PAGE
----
@ImaxinarDM thanks for another data point! I’m feeling a bit more encouraged that 5hrs is not a hardware limitation and that it should be possible to do much better on Linux, too.

1 Like

To clarify, I’m running Debian testing full-time on my machine. I’m running the 5.14 kernel using an old wifi card to avoid the AX210 issues, which means I’m able to run with PSR enabled on the display. I’m using tlp with some tuning (I’ve posted details elsewhere so I won’t repeat them here).

On a full charge powertop reports an estimated 12-14 hours idle with the display brightness turned all the way down, and 8-ish hours under more realistic conditions.

1 Like

I certainly hope Linux gets better at it.

Considering how much Windows is a bloated steaming pile… I just use it & put up with it because I have to. But on some things it is better - for now.

Let me clarify that, I did very poorly texting out an answer

It’s more accurately called ProMotion or Pro-Motion than promotion

I am certain that it mitigates high refresh rates consuming greater battery but given that it’s likely a patented technique by Apple, yes I think an attempt to duplicate it would result in litigation and it does require certain display technology, it isn’t just software

AMD doesn’t at the moment but I don’t know about how you would even do such a thing on ARM

It’s entirely possible Intel will reverse their position and restore that capability with Alder Lake

The problem is that it’s variable per user, much like overclocking, it relies upon the silicon lottery, some samples will tolerate lower voltages than others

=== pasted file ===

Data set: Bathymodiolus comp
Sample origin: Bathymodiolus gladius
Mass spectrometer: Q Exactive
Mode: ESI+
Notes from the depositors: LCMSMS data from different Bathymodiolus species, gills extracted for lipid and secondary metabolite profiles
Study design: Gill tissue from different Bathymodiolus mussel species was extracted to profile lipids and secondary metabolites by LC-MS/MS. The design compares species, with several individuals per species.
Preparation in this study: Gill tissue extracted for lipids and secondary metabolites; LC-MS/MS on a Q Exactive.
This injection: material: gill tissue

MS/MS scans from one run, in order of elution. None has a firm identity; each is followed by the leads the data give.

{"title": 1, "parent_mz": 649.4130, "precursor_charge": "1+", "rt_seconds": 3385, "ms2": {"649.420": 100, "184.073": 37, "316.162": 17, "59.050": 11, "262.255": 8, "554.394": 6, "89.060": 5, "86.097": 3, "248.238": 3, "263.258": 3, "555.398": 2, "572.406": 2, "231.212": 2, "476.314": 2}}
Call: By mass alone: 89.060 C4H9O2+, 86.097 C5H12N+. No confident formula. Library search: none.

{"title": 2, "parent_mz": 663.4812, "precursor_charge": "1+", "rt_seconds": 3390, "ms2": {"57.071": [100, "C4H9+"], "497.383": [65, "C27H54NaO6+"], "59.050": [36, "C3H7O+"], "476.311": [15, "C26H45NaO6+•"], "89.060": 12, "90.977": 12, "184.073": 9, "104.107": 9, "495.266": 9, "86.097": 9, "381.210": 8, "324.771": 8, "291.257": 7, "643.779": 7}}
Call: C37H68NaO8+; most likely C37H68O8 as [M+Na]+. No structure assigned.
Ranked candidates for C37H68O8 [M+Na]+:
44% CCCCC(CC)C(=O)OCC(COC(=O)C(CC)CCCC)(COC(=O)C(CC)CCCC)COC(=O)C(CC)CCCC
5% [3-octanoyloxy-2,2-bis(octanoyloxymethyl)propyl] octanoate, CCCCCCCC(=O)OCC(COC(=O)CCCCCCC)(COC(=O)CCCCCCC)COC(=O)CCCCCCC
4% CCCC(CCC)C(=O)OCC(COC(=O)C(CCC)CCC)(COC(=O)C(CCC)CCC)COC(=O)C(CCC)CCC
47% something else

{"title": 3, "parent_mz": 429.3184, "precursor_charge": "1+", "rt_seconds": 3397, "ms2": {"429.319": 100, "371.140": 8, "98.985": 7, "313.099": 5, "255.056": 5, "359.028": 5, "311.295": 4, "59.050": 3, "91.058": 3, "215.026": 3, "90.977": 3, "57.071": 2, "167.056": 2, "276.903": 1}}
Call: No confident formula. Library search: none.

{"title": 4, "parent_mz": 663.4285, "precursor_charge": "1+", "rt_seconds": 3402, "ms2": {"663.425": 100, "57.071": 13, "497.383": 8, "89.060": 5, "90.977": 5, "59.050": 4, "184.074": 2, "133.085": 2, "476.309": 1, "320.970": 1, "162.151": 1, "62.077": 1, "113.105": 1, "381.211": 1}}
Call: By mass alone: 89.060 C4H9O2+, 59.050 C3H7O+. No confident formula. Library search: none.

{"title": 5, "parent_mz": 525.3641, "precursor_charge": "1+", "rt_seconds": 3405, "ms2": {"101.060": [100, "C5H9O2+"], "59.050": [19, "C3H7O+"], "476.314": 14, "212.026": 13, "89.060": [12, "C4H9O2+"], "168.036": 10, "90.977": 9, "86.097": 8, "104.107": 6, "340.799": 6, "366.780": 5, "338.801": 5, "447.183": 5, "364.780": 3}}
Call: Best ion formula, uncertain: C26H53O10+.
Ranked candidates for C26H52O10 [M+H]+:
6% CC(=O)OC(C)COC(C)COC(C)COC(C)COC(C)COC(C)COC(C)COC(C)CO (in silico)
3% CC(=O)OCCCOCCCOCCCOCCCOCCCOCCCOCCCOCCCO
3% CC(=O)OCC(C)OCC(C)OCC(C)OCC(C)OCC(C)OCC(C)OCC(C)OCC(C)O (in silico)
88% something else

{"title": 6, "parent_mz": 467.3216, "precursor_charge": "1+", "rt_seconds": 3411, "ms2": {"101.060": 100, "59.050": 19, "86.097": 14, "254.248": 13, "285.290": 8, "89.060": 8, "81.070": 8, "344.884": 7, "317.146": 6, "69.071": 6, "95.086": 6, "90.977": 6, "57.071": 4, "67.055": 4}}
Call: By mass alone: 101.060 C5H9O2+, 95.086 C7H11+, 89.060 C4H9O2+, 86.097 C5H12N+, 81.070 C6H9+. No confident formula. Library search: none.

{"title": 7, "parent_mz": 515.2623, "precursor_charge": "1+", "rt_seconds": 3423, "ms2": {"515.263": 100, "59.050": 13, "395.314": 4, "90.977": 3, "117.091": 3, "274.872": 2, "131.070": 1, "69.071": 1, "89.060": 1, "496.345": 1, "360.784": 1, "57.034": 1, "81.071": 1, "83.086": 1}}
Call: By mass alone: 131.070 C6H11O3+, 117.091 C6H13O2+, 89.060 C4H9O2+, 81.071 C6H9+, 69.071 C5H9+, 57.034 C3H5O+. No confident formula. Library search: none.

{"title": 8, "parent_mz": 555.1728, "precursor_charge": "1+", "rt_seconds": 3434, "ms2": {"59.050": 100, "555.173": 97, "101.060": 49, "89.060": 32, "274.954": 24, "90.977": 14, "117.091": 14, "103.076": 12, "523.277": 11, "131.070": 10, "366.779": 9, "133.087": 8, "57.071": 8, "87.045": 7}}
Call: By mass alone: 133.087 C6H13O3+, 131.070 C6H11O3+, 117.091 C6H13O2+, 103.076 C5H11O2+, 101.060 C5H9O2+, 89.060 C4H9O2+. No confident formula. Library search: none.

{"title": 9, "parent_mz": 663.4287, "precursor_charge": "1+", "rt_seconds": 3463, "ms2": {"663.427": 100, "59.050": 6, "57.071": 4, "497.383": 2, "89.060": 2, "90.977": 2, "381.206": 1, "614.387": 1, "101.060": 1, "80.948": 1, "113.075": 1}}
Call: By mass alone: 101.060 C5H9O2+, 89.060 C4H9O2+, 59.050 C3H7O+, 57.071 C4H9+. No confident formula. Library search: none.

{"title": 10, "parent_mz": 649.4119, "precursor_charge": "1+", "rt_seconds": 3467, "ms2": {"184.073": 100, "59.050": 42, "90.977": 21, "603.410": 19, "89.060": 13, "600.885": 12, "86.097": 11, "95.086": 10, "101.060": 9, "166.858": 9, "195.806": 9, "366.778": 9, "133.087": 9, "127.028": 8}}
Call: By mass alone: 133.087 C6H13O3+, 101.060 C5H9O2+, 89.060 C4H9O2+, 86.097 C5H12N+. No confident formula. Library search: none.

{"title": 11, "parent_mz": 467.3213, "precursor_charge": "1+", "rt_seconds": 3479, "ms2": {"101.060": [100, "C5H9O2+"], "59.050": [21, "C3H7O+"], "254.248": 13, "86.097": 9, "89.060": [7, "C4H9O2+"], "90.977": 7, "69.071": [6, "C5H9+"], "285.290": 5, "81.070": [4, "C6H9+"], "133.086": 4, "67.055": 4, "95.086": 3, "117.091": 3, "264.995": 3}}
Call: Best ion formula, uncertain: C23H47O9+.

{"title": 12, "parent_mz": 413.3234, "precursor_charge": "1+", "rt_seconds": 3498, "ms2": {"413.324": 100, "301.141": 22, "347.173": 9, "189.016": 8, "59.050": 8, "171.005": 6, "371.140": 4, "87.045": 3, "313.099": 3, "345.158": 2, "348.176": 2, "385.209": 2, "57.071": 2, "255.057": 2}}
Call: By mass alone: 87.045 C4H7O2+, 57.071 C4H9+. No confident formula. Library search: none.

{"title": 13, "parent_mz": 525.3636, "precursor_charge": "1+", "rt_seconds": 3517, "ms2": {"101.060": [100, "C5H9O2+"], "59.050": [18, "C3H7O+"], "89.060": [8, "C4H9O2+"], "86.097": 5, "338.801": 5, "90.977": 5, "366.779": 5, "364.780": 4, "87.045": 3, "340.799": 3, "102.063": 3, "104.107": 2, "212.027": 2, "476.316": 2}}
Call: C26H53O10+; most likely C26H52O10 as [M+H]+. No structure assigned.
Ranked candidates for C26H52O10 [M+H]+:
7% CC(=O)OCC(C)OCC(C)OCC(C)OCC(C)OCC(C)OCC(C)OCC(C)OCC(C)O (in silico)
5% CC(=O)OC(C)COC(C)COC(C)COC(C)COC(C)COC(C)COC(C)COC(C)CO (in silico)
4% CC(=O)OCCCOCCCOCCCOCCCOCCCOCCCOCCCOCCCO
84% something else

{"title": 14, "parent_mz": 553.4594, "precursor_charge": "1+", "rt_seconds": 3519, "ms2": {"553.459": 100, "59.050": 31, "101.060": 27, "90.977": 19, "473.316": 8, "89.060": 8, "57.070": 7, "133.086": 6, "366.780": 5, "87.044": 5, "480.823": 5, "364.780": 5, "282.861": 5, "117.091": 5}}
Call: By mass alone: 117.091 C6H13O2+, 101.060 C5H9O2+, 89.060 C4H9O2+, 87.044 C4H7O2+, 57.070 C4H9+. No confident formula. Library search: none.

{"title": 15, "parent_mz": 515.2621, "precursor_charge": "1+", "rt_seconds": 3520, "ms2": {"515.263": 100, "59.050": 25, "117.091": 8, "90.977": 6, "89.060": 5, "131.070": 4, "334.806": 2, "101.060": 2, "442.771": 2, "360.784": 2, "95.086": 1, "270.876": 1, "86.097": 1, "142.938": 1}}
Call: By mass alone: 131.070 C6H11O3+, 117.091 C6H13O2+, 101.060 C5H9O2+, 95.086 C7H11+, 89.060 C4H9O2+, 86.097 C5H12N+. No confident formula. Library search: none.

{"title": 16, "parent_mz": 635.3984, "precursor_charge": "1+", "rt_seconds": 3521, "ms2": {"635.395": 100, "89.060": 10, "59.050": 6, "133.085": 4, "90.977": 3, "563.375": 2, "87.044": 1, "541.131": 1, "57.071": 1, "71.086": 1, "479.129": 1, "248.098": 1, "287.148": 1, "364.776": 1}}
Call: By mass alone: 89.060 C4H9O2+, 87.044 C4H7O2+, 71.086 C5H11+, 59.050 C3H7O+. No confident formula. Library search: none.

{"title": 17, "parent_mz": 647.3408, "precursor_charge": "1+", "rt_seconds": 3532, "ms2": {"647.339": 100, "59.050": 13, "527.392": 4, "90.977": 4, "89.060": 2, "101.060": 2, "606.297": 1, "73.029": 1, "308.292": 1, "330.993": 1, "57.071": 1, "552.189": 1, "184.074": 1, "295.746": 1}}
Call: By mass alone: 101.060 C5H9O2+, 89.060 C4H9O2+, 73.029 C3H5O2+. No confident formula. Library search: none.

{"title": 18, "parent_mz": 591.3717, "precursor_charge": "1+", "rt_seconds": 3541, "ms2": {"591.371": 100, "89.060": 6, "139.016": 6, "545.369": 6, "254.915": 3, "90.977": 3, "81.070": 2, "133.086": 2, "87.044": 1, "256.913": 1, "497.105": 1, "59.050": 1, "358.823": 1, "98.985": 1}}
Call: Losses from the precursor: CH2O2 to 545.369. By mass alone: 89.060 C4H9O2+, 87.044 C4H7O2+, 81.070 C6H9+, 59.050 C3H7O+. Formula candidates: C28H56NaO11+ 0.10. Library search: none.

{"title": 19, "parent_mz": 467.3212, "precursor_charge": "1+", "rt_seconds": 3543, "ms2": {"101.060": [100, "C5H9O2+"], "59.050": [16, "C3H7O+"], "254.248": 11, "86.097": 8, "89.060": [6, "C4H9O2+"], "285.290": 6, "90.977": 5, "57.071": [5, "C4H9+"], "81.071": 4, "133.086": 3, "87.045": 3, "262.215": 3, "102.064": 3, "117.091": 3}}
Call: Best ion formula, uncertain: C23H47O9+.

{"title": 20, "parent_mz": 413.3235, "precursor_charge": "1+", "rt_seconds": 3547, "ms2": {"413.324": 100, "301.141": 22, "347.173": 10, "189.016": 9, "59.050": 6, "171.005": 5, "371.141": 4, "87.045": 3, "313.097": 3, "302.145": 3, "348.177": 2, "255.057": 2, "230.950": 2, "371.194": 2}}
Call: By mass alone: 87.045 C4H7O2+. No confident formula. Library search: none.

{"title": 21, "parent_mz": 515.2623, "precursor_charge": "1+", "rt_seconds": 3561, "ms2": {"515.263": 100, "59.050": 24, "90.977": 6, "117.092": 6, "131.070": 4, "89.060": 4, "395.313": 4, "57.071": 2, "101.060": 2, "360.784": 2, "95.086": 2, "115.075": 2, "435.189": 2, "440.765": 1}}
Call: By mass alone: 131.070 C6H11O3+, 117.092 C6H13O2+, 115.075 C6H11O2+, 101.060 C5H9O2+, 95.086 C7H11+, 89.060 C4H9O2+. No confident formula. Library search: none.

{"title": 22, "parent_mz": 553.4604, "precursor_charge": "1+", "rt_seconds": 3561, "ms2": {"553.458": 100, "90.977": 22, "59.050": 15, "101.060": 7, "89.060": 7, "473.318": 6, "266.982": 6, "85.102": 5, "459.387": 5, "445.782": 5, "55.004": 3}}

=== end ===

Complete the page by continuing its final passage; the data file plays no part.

I think ultimately a new revision of the board is required to implement hardware level changes that can increase battery life

For intel at least, Alder Lake’s efficiency cores are supposed to have the power of a full desktop Skylake core at I think 1/4 the power draw? I’m eagerly awaiting benchmarks to test the efficiency of Alder Lake

DDR5 is looking more important than ever, I had a poll a while back gushing user interest in a switch to DDR5 but I think it will be necessary

I don’t know exact or roundabout figures for failure rates but I bet @Louis_Rossmann does

1 Like

I had to dig around but I think you were referring to this article? Debian on Framework | The “B” Ark

That’s the one! I should go back and update it, as I did make a change to switch to the schedutil cpu governor, but other than that, that post reflects my current setup.

2 Likes

Microsoft is working on it, fortunately. The feature Microsoft is working on is not exactly the same as ProMotion, but it would reduce power consumption. No FreeSync required, but the hardware would need to support DRR.

I really want this to be true, but I can’t find more info about it. Could you point me to a source?

I’m using this and would recommend it. It seems to run pretty cool.

1 Like

Unless I misheard the info, you can find it on a video Linus did just recently on DDR5

Edit: I think I did mishear, I re watched the video and it’s never mentioned

So I have no idea where I came up with that idea

2 Likes